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Faculty & Research


Lost in Transition: Financial Barriers to Green Growth

Working Paper
Green innovation offers a solution to climate change without compromising living standards. Yet the share of climate-enhancing innovations in total patents, after booming for two decades, has seized to grow since the Global Financial Crisis. The authors develop a quantitative framework in which firms direct innovation towards green or polluting technologies, and become better at innovating in technologies that they have previously succeeded in. This causes mature, incumbent firms to predominantly innovate in polluting technologies. When green technologies become more attractive, e.g. due to a carbon tax, young firms are responsible for a large share of the transition to green innovation. As young firms are financially constrained, a credit shock harms their innovation, bringing the green transition to a halt. The authors validate the theory with two empirical exercises. First, the authors use micro data to provide causal evidence that tight credit disproportionately affects green innovation, through its effect on young firms. Second, they show that contractionary monetary policy shocks have a significantly larger effect on green patenting than non-green patenting, in line with the model. Quantifying the model, the authors find that tight credit can explain around 60% of the recent slowdown in the rise of green patenting. This translates to a cumulative increase in emissions by half a year of the initial (high pollution) steady state.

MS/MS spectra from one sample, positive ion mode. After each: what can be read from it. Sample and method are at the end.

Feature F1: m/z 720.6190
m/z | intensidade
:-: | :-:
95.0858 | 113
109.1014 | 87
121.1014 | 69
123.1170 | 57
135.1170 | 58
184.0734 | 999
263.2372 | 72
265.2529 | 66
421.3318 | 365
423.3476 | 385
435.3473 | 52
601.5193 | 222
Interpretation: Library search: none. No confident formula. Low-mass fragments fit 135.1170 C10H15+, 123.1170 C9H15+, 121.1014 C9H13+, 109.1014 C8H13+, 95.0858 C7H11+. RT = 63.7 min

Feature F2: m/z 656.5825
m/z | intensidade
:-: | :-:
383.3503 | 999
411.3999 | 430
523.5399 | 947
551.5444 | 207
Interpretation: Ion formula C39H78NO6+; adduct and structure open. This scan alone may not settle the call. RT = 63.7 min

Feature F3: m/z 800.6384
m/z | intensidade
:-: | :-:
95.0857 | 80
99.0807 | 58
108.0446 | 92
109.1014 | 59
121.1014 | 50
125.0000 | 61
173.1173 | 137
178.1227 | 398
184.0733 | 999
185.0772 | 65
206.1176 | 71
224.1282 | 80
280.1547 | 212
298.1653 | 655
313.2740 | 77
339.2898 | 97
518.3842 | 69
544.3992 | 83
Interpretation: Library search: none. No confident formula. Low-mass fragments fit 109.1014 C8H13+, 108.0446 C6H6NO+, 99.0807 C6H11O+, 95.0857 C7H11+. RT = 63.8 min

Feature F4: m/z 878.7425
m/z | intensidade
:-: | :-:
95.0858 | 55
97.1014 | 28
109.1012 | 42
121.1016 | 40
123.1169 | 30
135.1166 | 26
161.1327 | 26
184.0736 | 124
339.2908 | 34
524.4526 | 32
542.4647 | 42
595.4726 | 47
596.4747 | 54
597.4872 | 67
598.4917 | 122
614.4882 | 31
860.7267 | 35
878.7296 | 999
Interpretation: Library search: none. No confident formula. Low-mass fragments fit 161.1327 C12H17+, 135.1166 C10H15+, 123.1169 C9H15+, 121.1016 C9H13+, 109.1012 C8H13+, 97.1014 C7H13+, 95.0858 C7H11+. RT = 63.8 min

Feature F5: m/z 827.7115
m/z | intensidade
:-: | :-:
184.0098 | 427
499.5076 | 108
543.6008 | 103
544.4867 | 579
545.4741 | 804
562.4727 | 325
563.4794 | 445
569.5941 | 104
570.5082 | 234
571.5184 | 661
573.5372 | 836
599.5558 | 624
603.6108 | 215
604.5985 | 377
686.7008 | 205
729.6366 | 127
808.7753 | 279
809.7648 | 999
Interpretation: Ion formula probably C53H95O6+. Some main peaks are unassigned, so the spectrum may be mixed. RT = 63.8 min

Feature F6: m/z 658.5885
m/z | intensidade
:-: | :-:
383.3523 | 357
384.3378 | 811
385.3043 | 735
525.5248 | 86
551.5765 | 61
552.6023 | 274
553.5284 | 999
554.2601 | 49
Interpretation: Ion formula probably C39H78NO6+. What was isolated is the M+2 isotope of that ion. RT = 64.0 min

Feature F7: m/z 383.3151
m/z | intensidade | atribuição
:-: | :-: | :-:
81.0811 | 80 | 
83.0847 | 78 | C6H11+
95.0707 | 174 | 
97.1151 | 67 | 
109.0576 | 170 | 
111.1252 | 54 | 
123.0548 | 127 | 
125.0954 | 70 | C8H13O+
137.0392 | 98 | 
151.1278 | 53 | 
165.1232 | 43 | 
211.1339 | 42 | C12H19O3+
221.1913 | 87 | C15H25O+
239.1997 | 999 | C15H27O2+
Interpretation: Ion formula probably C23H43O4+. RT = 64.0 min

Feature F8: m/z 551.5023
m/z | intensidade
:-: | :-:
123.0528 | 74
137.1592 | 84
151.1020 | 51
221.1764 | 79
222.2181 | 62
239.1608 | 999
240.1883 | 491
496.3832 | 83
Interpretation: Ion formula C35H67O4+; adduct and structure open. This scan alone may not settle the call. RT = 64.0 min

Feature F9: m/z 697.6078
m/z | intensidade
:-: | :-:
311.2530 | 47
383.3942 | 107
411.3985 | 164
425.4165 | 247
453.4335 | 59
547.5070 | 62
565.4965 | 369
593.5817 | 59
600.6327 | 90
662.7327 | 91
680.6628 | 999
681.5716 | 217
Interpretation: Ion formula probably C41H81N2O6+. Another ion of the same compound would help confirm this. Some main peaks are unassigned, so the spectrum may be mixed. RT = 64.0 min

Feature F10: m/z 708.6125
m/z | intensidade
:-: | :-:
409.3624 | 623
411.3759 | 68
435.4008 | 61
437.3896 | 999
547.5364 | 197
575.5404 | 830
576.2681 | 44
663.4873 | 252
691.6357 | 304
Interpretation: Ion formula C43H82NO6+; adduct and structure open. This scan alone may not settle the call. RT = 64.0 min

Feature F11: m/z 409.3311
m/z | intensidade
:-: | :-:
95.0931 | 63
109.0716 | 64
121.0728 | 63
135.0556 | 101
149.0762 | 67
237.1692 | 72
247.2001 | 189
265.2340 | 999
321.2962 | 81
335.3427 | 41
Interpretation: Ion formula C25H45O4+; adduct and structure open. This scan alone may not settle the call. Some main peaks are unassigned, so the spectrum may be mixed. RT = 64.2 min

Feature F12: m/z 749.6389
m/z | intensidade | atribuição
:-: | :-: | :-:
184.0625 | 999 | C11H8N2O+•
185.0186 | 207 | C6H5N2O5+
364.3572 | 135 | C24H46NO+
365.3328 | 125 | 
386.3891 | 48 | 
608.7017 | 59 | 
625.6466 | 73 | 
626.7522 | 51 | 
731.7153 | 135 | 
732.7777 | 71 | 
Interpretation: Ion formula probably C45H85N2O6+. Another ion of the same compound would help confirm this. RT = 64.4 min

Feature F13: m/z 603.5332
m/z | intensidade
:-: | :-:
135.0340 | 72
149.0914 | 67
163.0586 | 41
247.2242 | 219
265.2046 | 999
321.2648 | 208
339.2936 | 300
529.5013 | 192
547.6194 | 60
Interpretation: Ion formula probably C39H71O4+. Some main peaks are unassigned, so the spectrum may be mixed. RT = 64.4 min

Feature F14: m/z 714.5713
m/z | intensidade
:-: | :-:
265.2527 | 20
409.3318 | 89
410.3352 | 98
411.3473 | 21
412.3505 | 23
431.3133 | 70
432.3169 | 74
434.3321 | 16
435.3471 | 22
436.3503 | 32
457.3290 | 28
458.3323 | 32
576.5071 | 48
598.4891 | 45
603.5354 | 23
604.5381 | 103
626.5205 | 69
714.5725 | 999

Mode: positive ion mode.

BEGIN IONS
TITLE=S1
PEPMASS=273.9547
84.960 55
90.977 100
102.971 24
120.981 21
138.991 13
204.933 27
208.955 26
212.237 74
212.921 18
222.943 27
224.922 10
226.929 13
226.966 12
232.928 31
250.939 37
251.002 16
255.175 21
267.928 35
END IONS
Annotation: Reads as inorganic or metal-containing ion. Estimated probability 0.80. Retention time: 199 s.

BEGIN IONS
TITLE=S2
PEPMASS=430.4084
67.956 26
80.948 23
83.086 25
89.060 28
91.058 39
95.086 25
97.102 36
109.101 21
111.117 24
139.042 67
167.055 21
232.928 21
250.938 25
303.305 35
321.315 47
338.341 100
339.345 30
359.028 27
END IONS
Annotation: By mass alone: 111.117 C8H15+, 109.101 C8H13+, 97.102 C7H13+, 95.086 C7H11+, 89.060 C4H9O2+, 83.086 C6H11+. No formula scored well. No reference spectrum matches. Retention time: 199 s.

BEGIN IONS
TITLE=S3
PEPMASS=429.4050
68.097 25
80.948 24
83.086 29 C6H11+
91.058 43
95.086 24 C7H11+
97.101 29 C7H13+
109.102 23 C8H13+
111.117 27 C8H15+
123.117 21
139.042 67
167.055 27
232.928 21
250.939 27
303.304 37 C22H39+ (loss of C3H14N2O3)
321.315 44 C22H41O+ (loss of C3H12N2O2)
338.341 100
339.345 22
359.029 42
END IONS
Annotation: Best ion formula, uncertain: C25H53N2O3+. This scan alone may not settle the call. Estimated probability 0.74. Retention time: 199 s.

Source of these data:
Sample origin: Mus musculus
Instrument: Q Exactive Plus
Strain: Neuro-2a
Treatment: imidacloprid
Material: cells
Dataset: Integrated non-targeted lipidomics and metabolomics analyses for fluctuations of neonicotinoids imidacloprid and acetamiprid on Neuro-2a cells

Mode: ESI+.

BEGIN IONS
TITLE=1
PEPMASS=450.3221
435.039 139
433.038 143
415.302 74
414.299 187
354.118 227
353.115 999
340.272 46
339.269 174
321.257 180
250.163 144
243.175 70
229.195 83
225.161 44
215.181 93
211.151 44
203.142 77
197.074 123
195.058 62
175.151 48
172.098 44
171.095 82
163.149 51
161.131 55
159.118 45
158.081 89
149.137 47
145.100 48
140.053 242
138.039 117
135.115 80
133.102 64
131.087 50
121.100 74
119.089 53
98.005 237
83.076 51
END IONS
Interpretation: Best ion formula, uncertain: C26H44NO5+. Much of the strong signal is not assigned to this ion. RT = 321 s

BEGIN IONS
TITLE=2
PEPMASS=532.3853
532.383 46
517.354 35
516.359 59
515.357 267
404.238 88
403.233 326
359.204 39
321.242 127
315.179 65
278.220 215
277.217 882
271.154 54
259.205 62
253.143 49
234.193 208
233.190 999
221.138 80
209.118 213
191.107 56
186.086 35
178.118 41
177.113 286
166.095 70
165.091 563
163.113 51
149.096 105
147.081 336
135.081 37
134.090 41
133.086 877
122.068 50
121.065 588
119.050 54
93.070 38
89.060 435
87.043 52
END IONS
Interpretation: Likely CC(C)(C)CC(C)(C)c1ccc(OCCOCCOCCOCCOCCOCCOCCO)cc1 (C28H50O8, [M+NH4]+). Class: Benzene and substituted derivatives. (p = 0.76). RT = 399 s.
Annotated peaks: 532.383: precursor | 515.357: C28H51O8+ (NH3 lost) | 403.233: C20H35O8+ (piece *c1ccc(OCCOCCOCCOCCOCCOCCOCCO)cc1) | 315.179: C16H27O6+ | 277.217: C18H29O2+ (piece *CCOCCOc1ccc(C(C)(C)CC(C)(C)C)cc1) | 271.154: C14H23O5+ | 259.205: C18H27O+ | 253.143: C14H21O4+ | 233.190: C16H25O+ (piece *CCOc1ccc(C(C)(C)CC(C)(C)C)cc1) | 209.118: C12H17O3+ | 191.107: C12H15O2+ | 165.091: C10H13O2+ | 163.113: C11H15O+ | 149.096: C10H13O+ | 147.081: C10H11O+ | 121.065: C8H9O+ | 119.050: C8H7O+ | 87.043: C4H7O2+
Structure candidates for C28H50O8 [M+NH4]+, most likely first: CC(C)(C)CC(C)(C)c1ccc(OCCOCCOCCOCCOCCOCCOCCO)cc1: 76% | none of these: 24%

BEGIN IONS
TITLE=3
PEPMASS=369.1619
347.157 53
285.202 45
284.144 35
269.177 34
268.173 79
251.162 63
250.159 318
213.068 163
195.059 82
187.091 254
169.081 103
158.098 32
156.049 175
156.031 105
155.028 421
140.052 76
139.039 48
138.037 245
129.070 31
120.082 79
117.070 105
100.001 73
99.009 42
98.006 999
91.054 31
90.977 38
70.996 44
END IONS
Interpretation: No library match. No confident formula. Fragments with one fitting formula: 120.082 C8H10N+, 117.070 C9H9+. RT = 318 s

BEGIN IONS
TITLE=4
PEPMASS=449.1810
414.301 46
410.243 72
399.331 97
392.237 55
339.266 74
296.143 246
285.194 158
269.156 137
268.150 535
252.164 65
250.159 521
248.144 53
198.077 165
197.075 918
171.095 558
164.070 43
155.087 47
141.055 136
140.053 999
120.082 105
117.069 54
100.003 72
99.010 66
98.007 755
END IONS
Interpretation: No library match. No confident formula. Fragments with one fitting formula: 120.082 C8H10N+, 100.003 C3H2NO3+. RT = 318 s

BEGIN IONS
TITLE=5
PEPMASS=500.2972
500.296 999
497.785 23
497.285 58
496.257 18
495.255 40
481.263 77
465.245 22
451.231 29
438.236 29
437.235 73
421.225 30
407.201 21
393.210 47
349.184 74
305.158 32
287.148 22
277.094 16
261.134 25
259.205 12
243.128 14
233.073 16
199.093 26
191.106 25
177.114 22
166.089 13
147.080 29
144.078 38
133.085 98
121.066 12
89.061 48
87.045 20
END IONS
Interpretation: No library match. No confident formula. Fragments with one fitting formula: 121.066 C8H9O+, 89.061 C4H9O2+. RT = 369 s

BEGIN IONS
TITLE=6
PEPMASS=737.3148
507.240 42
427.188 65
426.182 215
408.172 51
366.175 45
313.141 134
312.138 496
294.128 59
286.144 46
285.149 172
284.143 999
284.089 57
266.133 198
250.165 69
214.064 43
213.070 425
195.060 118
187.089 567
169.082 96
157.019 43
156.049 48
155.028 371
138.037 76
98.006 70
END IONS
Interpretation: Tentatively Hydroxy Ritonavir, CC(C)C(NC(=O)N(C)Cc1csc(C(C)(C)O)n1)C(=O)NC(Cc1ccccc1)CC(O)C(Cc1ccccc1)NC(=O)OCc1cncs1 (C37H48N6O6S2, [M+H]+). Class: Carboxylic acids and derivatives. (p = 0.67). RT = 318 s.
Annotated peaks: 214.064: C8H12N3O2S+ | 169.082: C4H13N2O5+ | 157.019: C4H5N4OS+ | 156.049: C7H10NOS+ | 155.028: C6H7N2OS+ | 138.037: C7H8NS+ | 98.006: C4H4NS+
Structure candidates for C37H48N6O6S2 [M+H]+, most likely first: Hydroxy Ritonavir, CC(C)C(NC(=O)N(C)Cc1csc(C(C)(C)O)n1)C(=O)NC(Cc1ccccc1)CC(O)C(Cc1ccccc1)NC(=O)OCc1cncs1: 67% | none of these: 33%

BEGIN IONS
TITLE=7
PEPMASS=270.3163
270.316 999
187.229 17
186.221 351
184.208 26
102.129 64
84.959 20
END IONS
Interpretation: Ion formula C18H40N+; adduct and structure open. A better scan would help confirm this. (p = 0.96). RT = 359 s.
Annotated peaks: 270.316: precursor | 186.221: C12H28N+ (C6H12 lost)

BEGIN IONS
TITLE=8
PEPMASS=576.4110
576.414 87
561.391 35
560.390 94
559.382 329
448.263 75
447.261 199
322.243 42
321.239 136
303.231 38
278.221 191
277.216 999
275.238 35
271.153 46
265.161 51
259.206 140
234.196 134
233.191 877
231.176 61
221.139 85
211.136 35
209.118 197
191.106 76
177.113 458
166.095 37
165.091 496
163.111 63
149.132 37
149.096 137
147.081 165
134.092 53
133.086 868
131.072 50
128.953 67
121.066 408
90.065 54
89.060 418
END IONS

Professor of Economics